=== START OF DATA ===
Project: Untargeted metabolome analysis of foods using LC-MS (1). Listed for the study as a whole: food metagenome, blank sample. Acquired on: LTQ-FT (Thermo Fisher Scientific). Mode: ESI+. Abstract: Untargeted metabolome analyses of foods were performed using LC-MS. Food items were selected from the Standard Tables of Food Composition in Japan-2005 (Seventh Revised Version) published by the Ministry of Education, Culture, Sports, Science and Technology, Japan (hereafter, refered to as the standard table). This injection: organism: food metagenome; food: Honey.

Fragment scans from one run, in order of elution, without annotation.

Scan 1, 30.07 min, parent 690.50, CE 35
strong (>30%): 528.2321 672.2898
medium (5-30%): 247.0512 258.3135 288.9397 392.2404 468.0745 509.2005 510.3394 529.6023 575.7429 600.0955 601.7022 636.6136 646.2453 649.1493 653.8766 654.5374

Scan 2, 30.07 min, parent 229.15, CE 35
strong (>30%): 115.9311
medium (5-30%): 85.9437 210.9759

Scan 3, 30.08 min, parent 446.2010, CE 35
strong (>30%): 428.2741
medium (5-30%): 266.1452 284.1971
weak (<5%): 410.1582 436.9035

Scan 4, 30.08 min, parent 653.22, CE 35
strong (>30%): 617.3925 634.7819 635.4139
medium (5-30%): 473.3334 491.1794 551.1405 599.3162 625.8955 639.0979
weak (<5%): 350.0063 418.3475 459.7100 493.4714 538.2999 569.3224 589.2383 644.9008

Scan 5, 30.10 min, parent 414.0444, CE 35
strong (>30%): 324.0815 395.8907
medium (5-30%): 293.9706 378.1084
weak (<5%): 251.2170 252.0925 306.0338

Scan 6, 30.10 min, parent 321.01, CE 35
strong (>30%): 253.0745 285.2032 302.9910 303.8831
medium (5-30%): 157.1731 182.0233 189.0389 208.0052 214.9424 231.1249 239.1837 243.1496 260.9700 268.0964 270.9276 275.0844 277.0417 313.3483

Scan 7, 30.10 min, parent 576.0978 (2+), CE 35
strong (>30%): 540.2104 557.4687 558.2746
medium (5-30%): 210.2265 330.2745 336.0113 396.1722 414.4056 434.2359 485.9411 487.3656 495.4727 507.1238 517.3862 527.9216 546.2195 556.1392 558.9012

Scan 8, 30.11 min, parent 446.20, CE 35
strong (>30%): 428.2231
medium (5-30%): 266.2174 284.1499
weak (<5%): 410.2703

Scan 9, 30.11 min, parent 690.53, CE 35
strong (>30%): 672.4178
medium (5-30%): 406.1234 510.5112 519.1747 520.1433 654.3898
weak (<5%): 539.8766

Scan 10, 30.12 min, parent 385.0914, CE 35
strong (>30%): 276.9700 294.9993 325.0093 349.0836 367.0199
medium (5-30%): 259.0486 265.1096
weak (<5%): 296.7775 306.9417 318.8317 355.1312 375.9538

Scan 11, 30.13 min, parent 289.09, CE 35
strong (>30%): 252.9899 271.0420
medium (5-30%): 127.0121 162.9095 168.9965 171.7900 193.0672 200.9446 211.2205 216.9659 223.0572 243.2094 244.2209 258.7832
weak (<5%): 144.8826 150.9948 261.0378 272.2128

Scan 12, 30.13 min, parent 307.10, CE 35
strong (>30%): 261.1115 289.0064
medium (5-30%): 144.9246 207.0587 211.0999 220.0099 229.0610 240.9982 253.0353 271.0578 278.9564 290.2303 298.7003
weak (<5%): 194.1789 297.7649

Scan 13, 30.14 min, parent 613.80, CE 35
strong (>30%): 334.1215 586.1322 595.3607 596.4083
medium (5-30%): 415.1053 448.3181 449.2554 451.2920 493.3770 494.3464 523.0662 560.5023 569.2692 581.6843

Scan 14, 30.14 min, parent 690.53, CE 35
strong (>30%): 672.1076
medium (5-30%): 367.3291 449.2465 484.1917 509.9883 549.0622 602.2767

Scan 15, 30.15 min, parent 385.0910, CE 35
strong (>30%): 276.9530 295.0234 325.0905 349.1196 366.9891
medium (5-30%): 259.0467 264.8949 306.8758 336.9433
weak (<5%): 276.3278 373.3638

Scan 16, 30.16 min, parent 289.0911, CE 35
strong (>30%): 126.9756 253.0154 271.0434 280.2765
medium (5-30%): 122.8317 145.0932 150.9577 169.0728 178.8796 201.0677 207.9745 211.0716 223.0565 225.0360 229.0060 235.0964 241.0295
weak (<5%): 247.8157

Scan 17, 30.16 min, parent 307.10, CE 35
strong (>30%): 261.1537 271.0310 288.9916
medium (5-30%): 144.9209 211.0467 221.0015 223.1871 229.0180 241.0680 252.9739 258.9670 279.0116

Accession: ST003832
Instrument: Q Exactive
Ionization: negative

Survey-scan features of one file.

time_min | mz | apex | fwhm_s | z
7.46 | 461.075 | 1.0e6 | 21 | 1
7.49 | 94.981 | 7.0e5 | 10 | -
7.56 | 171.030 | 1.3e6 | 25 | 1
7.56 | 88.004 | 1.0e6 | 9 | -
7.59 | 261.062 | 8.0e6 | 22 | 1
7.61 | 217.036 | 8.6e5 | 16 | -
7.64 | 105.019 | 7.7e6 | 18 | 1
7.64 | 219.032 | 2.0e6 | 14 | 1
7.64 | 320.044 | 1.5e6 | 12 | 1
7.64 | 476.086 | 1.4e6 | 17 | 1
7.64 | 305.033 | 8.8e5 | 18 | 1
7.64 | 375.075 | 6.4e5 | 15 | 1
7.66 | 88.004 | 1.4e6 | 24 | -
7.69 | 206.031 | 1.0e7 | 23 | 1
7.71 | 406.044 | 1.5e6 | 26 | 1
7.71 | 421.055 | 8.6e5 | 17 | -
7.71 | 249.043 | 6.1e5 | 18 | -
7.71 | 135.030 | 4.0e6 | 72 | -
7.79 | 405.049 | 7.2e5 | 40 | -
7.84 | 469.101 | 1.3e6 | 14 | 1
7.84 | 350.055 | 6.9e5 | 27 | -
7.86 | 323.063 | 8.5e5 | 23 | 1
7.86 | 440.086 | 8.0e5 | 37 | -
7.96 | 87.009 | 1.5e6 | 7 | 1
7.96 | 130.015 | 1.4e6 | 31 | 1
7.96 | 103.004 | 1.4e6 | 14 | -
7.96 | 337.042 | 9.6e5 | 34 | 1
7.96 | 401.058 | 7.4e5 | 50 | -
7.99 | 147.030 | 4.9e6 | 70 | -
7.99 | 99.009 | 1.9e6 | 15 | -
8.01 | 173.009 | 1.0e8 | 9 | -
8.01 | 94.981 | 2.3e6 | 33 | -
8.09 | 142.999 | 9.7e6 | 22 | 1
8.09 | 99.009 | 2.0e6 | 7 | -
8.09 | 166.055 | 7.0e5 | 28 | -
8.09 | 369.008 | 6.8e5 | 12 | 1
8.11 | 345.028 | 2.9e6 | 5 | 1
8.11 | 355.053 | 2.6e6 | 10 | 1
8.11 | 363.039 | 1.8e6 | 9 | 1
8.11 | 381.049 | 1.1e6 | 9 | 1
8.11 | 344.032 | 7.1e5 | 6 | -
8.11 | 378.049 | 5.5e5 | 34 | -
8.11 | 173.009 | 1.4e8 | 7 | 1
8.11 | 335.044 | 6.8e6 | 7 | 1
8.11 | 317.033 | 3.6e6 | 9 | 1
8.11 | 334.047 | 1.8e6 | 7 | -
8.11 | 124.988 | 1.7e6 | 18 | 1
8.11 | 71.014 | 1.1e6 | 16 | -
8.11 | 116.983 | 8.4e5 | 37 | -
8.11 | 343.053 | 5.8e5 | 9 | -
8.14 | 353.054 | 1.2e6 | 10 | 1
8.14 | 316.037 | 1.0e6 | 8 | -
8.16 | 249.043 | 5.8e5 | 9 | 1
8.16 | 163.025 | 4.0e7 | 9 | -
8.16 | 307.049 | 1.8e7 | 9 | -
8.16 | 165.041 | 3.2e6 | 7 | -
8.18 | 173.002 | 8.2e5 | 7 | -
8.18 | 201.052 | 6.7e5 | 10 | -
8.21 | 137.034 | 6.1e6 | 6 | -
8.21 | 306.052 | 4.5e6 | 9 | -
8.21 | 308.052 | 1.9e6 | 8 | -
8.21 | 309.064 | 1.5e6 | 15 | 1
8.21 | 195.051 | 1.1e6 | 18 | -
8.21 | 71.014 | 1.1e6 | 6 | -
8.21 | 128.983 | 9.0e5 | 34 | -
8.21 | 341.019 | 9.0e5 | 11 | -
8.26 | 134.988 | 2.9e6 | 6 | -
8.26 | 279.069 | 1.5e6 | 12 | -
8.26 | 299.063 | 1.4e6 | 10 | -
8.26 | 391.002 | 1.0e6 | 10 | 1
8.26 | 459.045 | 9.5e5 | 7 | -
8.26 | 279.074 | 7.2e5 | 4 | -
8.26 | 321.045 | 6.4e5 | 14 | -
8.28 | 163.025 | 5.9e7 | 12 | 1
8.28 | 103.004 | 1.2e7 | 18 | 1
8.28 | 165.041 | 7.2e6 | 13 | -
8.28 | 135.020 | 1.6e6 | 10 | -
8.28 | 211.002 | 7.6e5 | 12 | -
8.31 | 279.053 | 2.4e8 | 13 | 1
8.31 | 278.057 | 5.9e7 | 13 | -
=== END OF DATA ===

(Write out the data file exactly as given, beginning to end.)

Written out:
Project: Untargeted metabolome analysis of foods using LC-MS (1). Listed for the study as a whole: food metagenome, blank sample. Acquired on: LTQ-FT (Thermo Fisher Scientific). Mode: ESI+. Abstract: Untargeted metabolome analyses of foods were performed using LC-MS. Food items were selected from the Standard Tables of Food Composition in Japan-2005 (Seventh Revised Version) published by the Ministry of Education, Culture, Sports, Science and Technology, Japan (hereafter, refered to as the standard table). This injection: organism: food metagenome; food: Honey.

Fragment scans from one run, in order of elution, without annotation.

Scan 1, 30.07 min, parent 690.50, CE 35
strong (>30%): 528.2321 672.2898
medium (5-30%): 247.0512 258.3135 288.9397 392.2404 468.0745 509.2005 510.3394 529.6023 575.7429 600.0955 601.7022 636.6136 646.2453 649.1493 653.8766 654.5374

Scan 2, 30.07 min, parent 229.15, CE 35
strong (>30%): 115.9311
medium (5-30%): 85.9437 210.9759

Scan 3, 30.08 min, parent 446.2010, CE 35
strong (>30%): 428.2741
medium (5-30%): 266.1452 284.1971
weak (<5%): 410.1582 436.9035

Scan 4, 30.08 min, parent 653.22, CE 35
strong (>30%): 617.3925 634.7819 635.4139
medium (5-30%): 473.3334 491.1794 551.1405 599.3162 625.8955 639.0979
weak (<5%): 350.0063 418.3475 459.7100 493.4714 538.2999 569.3224 589.2383 644.9008

Scan 5, 30.10 min, parent 414.0444, CE 35
strong (>30%): 324.0815 395.8907
medium (5-30%): 293.9706 378.1084
weak (<5%): 251.2170 252.0925 306.0338

Scan 6, 30.10 min, parent 321.01, CE 35
strong (>30%): 253.0745 285.2032 302.9910 303.8831
medium (5-30%): 157.1731 182.0233 189.0389 208.0052 214.9424 231.1249 239.1837 243.1496 260.9700 268.0964 270.9276 275.0844 277.0417 313.3483

Scan 7, 30.10 min, parent 576.0978 (2+), CE 35
strong (>30%): 540.2104 557.4687 558.2746
medium (5-30%): 210.2265 330.2745 336.0113 396.1722 414.4056 434.2359 485.9411 487.3656 495.4727 507.1238 517.3862 527.9216 546.2195 556.1392 558.9012

Scan 8, 30.11 min, parent 446.20, CE 35
strong (>30%): 428.2231
medium (5-30%): 266.2174 284.1499
weak (<5%): 410.2703

Scan 9, 30.11 min, parent 690.53, CE 35
strong (>30%): 672.4178
medium (5-30%): 406.1234 510.5112 519.1747 520.1433 654.3898
weak (<5%): 539.8766

Scan 10, 30.12 min, parent 385.0914, CE 35
strong (>30%): 276.9700 294.9993 325.0093 349.0836 367.0199
medium (5-30%): 259.0486 265.1096
weak (<5%): 296.7775 306.9417 318.8317 355.1312 375.9538

Scan 11, 30.13 min, parent 289.09, CE 35
strong (>30%): 252.9899 271.0420
medium (5-30%): 127.0121 162.9095 168.9965 171.7900 193.0672 200.9446 211.2205 216.9659 223.0572 243.2094 244.2209 258.7832
weak (<5%): 144.8826 150.9948 261.0378 272.2128

Scan 12, 30.13 min, parent 307.10, CE 35
strong (>30%): 261.1115 289.0064
medium (5-30%): 144.9246 207.0587 211.0999 220.0099 229.0610 240.9982 253.0353 271.0578 278.9564 290.2303 298.7003
weak (<5%): 194.1789 297.7649

Scan 13, 30.14 min, parent 613.80, CE 35
strong (>30%): 334.1215 586.1322 595.3607 596.4083
medium (5-30%): 415.1053 448.3181 449.2554 451.2920 493.3770 494.3464 523.0662 560.5023 569.2692 581.6843

Scan 14, 30.14 min, parent 690.53, CE 35
strong (>30%): 672.1076
medium (5-30%): 367.3291 449.2465 484.1917 509.9883 549.0622 602.2767

Scan 15, 30.15 min, parent 385.0910, CE 35
strong (>30%): 276.9530 295.0234 325.0905 349.1196 366.9891
medium (5-30%): 259.0467 264.8949 306.8758 336.9433
weak (<5%): 276.3278 373.3638

Scan 16, 30.16 min, parent 289.0911, CE 35
strong (>30%): 126.9756 253.0154 271.0434 280.2765
medium (5-30%): 122.8317 145.0932 150.9577 169.0728 178.8796 201.0677 207.9745 211.0716 223.0565 225.0360 229.0060 235.0964 241.0295
weak (<5%): 247.8157

Scan 17, 30.16 min, parent 307.10, CE 35
strong (>30%): 261.1537 271.0310 288.9916
medium (5-30%): 144.9209 211.0467 221.0015 223.1871 229.0180 241.0680 252.9739 258.9670 279.0116

Accession: ST003832
Instrument: Q Exactive
Ionization: negative

Survey-scan features of one file.

time_min | mz | apex | fwhm_s | z
7.46 | 461.075 | 1.0e6 | 21 | 1
7.49 | 94.981 | 7.0e5 | 10 | -
7.56 | 171.030 | 1.3e6 | 25 | 1
7.56 | 88.004 | 1.0e6 | 9 | -
7.59 | 261.062 | 8.0e6 | 22 | 1
7.61 | 217.036 | 8.6e5 | 16 | -
7.64 | 105.019 | 7.7e6 | 18 | 1
7.64 | 219.032 | 2.0e6 | 14 | 1
7.64 | 320.044 | 1.5e6 | 12 | 1
7.64 | 476.086 | 1.4e6 | 17 | 1
7.64 | 305.033 | 8.8e5 | 18 | 1
7.64 | 375.075 | 6.4e5 | 15 | 1
7.66 | 88.004 | 1.4e6 | 24 | -
7.69 | 206.031 | 1.0e7 | 23 | 1
7.71 | 406.044 | 1.5e6 | 26 | 1
7.71 | 421.055 | 8.6e5 | 17 | -
7.71 | 249.043 | 6.1e5 | 18 | -
7.71 | 135.030 | 4.0e6 | 72 | -
7.79 | 405.049 | 7.2e5 | 40 | -
7.84 | 469.101 | 1.3e6 | 14 | 1
7.84 | 350.055 | 6.9e5 | 27 | -
7.86 | 323.063 | 8.5e5 | 23 | 1
7.86 | 440.086 | 8.0e5 | 37 | -
7.96 | 87.009 | 1.5e6 | 7 | 1
7.96 | 130.015 | 1.4e6 | 31 | 1
7.96 | 103.004 | 1.4e6 | 14 | -
7.96 | 337.042 | 9.6e5 | 34 | 1
7.96 | 401.058 | 7.4e5 | 50 | -
7.99 | 147.030 | 4.9e6 | 70 | -
7.99 | 99.009 | 1.9e6 | 15 | -
8.01 | 173.009 | 1.0e8 | 9 | -
8.01 | 94.981 | 2.3e6 | 33 | -
8.09 | 142.999 | 9.7e6 | 22 | 1
8.09 | 99.009 | 2.0e6 | 7 | -
8.09 | 166.055 | 7.0e5 | 28 | -
8.09 | 369.008 | 6.8e5 | 12 | 1
8.11 | 345.028 | 2.9e6 | 5 | 1
8.11 | 355.053 | 2.6e6 | 10 | 1
8.11 | 363.039 | 1.8e6 | 9 | 1
8.11 | 381.049 | 1.1e6 | 9 | 1
8.11 | 344.032 | 7.1e5 | 6 | -
8.11 | 378.049 | 5.5e5 | 34 | -
8.11 | 173.009 | 1.4e8 | 7 | 1
8.11 | 335.044 | 6.8e6 | 7 | 1
8.11 | 317.033 | 3.6e6 | 9 | 1
8.11 | 334.047 | 1.8e6 | 7 | -
8.11 | 124.988 | 1.7e6 | 18 | 1
8.11 | 71.014 | 1.1e6 | 16 | -
8.11 | 116.983 | 8.4e5 | 37 | -
8.11 | 343.053 | 5.8e5 | 9 | -
8.14 | 353.054 | 1.2e6 | 10 | 1
8.14 | 316.037 | 1.0e6 | 8 | -
8.16 | 249.043 | 5.8e5 | 9 | 1
8.16 | 163.025 | 4.0e7 | 9 | -
8.16 | 307.049 | 1.8e7 | 9 | -
8.16 | 165.041 | 3.2e6 | 7 | -
8.18 | 173.002 | 8.2e5 | 7 | -
8.18 | 201.052 | 6.7e5 | 10 | -
8.21 | 137.034 | 6.1e6 | 6 | -
8.21 | 306.052 | 4.5e6 | 9 | -
8.21 | 308.052 | 1.9e6 | 8 | -
8.21 | 309.064 | 1.5e6 | 15 | 1
8.21 | 195.051 | 1.1e6 | 18 | -
8.21 | 71.014 | 1.1e6 | 6 | -
8.21 | 128.983 | 9.0e5 | 34 | -
8.21 | 341.019 | 9.0e5 | 11 | -
8.26 | 134.988 | 2.9e6 | 6 | -
8.26 | 279.069 | 1.5e6 | 12 | -
8.26 | 299.063 | 1.4e6 | 10 | -
8.26 | 391.002 | 1.0e6 | 10 | 1
8.26 | 459.045 | 9.5e5 | 7 | -
8.26 | 279.074 | 7.2e5 | 4 | -
8.26 | 321.045 | 6.4e5 | 14 | -
8.28 | 163.025 | 5.9e7 | 12 | 1
8.28 | 103.004 | 1.2e7 | 18 | 1
8.28 | 165.041 | 7.2e6 | 13 | -
8.28 | 135.020 | 1.6e6 | 10 | -
8.28 | 211.002 | 7.6e5 | 12 | -
8.31 | 279.053 | 2.4e8 | 13 | 1
8.31 | 278.057 | 5.9e7 | 13 | -